via Chicago blasted by violent line of thunderstorms, known as derecho – Capital Weather Gang – The Washington Post.

02
Jul
11

‎7.2.2011 … Au revoir to Molly!

architecture, bridges, lists:  This one impressed me!

The Henderson Waves Bridge

The Henderson Waves Bridge in Singapore is Southeast Asia’s longest and highest pedestrian bridge.

via The World’s Coolest Bridges – Photo Gallery – LIFE.

George C. Ballas, weed wacker, inventors: RIP Mr. Ballas, inventor of the weed wacker.

George C. Ballas loved tending to his lawn with meticulous care, but the 200 or more trees crowding a two-acre expanse behind his house in Houston posed a problem: how to get around the bulging roots and manicure close enough to achieve the near perfection he desired.

Then one day in 1971 he took his car to a car wash and was watching those whirling soapy brushes sweeping the grime away. Aha! Could something like that trim the grass and slash the weeds around the trees, between the rocks and under the fences?

via George Ballas, Inventor of the Weed Whacker, Dies at 85 – NYTimes.com.

Leonardo da Vinci, lost paintings, art,  Salvator Mundi:  Doesn’t Jesus look like the Mona Lisa?

A Leonardo da Vinci painting lost for centuries, is now found.

The painting, called Salvator Mundi, or “Savior of the World,” went missing for most of the 17th through the 19th centuries, but was discovered in a private collection in the United States and sold to a consortium of art dealers around six or seven years ago.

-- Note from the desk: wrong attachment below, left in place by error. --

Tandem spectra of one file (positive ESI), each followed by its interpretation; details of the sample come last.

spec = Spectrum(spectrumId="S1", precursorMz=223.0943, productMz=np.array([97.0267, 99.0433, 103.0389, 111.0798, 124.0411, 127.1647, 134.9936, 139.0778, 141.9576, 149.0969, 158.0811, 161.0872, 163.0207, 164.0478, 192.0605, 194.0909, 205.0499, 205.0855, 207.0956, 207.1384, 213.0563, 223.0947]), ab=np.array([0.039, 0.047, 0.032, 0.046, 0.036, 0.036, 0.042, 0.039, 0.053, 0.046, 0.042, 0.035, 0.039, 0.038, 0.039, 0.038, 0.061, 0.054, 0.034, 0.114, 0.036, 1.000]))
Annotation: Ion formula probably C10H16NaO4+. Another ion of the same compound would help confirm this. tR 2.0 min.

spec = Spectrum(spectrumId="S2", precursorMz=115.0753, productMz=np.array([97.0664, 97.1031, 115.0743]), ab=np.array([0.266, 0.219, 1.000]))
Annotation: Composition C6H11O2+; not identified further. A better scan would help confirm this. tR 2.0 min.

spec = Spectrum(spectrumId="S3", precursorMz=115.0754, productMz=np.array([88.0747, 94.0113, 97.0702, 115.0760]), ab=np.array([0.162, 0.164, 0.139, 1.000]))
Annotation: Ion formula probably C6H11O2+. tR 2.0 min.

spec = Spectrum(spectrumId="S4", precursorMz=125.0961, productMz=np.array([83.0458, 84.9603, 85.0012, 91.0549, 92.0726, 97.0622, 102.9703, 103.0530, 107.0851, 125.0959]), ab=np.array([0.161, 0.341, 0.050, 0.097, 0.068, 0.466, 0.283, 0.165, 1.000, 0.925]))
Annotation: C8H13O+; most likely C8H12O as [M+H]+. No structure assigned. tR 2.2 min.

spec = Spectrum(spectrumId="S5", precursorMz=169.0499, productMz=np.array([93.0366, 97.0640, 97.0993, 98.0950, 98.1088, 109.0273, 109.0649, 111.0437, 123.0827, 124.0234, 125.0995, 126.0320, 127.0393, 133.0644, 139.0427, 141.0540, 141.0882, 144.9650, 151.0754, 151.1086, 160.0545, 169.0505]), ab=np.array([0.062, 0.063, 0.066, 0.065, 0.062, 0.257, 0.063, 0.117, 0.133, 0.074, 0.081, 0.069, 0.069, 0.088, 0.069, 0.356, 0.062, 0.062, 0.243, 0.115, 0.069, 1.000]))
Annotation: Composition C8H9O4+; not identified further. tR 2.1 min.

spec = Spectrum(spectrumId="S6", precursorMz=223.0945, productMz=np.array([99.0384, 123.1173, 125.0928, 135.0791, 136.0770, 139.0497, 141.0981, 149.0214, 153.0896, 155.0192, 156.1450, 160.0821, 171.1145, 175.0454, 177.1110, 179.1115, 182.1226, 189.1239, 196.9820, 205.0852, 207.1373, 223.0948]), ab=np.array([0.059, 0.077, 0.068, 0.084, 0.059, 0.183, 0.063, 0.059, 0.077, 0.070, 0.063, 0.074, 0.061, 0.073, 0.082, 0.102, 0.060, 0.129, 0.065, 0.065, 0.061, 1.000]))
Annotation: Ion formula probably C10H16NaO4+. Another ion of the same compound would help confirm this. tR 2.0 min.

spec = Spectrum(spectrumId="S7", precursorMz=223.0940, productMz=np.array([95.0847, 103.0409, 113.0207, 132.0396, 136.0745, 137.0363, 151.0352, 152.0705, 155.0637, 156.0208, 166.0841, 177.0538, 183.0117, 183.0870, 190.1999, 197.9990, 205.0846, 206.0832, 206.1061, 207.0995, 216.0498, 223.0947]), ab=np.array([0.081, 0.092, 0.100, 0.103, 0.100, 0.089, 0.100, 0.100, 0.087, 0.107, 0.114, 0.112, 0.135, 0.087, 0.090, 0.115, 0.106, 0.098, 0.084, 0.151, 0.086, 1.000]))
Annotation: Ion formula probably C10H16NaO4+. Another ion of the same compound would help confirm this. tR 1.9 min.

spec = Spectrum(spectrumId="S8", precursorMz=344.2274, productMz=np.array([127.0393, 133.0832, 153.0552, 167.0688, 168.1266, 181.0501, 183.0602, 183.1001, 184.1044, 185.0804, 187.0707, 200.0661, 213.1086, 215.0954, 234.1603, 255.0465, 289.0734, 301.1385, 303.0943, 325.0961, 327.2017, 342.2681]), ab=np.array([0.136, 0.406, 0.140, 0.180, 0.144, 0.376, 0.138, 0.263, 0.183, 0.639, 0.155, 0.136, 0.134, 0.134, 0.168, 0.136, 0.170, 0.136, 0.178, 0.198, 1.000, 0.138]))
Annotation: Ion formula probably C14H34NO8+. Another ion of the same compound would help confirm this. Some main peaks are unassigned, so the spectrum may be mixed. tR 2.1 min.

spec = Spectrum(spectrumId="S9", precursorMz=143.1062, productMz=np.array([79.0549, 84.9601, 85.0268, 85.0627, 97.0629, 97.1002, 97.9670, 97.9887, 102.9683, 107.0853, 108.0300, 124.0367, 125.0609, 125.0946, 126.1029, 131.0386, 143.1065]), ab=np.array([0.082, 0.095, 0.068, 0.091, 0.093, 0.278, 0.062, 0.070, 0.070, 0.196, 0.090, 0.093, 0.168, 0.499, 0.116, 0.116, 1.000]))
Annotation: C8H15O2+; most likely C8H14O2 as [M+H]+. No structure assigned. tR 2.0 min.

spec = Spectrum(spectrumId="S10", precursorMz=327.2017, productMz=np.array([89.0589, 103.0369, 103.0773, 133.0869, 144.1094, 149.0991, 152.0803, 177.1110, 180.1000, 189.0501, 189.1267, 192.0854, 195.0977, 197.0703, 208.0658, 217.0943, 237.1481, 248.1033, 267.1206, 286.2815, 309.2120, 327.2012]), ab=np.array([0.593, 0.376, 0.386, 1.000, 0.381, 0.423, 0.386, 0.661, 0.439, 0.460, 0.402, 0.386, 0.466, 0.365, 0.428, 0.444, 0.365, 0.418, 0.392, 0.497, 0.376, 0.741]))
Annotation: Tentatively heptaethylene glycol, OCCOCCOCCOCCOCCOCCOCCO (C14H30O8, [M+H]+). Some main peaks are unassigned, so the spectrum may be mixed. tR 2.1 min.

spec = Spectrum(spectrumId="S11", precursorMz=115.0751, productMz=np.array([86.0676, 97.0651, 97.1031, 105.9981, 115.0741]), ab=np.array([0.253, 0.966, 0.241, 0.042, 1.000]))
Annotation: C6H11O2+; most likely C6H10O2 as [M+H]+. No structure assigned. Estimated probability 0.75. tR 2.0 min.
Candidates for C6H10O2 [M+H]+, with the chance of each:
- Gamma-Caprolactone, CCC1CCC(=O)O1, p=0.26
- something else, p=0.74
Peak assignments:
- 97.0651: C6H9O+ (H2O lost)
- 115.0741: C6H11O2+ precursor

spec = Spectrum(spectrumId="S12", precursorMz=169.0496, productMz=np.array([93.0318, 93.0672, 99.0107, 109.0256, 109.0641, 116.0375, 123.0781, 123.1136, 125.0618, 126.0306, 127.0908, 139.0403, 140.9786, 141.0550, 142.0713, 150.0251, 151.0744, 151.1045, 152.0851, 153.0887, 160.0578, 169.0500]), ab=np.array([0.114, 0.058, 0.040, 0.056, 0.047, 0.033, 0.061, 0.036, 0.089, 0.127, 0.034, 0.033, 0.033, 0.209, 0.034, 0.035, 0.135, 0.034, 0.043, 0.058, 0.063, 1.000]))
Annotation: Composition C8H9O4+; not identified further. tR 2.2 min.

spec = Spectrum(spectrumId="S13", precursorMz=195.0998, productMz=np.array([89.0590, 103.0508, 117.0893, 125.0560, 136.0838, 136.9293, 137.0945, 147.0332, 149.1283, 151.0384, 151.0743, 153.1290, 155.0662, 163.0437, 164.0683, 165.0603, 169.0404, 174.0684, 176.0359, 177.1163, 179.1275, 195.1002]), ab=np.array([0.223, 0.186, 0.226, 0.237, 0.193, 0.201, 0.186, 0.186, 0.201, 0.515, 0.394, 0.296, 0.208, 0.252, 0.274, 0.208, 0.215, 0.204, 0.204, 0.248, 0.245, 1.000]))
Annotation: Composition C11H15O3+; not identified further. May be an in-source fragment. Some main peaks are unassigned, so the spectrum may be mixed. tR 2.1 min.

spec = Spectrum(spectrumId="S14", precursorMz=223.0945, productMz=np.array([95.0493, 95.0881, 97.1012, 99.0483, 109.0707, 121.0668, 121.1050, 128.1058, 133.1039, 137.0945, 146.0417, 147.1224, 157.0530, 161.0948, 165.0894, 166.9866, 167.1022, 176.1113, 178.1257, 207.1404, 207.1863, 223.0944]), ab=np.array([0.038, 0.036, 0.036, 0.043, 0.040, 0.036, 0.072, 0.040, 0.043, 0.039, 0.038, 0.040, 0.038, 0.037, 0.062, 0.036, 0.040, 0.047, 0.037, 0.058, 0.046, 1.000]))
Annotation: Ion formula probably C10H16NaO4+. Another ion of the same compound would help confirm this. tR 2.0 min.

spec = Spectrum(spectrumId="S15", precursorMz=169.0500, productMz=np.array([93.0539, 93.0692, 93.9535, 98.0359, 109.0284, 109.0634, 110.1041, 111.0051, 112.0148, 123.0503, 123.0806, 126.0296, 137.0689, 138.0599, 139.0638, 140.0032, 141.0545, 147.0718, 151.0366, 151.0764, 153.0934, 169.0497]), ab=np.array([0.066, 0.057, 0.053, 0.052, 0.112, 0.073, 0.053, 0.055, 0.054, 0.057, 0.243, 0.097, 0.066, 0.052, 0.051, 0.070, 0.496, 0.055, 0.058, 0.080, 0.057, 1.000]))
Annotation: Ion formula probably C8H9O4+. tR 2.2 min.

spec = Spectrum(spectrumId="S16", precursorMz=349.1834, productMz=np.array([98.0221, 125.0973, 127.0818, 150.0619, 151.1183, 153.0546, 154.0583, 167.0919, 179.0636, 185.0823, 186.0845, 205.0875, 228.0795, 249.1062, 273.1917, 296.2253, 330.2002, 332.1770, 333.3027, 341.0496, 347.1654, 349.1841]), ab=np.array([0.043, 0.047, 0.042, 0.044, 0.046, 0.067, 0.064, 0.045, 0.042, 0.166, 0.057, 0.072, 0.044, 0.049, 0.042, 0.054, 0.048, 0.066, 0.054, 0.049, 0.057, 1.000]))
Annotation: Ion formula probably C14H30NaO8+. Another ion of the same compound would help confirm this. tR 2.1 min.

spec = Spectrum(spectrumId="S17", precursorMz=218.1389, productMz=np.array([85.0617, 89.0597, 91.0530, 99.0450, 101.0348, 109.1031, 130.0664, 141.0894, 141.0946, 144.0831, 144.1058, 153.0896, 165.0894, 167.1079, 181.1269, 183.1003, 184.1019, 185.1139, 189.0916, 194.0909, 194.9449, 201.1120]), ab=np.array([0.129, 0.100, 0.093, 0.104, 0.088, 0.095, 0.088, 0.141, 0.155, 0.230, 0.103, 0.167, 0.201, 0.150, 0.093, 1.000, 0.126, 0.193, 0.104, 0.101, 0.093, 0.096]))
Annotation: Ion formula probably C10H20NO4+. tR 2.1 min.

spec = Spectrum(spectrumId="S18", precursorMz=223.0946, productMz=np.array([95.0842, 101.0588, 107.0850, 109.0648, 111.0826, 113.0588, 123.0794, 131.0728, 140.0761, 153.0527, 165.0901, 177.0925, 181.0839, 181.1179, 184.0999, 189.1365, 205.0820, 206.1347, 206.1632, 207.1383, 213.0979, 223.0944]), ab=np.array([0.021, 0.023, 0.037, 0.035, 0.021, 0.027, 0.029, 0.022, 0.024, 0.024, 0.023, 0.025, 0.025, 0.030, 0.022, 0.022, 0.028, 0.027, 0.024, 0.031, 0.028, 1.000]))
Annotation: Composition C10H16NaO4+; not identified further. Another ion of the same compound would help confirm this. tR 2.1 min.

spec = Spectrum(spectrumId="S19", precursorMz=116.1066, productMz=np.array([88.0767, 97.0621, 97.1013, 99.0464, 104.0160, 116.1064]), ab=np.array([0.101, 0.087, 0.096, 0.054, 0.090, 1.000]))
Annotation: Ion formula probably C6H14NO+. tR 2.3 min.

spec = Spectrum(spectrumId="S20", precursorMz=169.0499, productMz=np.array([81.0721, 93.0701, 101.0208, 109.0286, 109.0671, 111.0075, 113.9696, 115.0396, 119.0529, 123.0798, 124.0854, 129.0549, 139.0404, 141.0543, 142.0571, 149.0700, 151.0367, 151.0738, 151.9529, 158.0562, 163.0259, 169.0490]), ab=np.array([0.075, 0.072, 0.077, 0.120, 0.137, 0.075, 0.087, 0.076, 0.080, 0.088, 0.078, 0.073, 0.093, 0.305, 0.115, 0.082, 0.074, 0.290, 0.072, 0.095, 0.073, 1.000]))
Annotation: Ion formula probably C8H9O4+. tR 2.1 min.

Though the group suspected it was an original da Vinci, it is only now that scholars have confirmed it, ARTNews reports.

The oil on wood panel measures 26-by-18 1 / 2 inches, and depicts Jesus Christ with his right hand raised in blessing and his left hand holding a globe. Over the years, attempts at restoration, including overpainting, damaged the original work, turning it gray. It was painstakingly cleaned to restore the image beneath. There is speculation that an original offer to buy the painting for $100 million was turned down by the consortium and that it is now asking for $200 million. Members of the group have remained silent, however, as to the details of a potential sale.

The art will be exhibited in London’s National Gallery as part of a showcase of da Vinci’s work Nov. 9.

via Lost Leonardo da Vinci painting found after hundreds of years – BlogPost – The Washington Post.

owls, Myers Park, Charlotte, kith/kin, LOL:  Years ago we lived in Myers Park and yes, indeed, there were owls.  Our good friends and neighbor Herb (married to Lea) used to tell his toddler daughter that id she did not go to sleep the owl might come and get her … DSS would be after him these days!  Recently we had an owl on our basketball rim … for several hours … eery.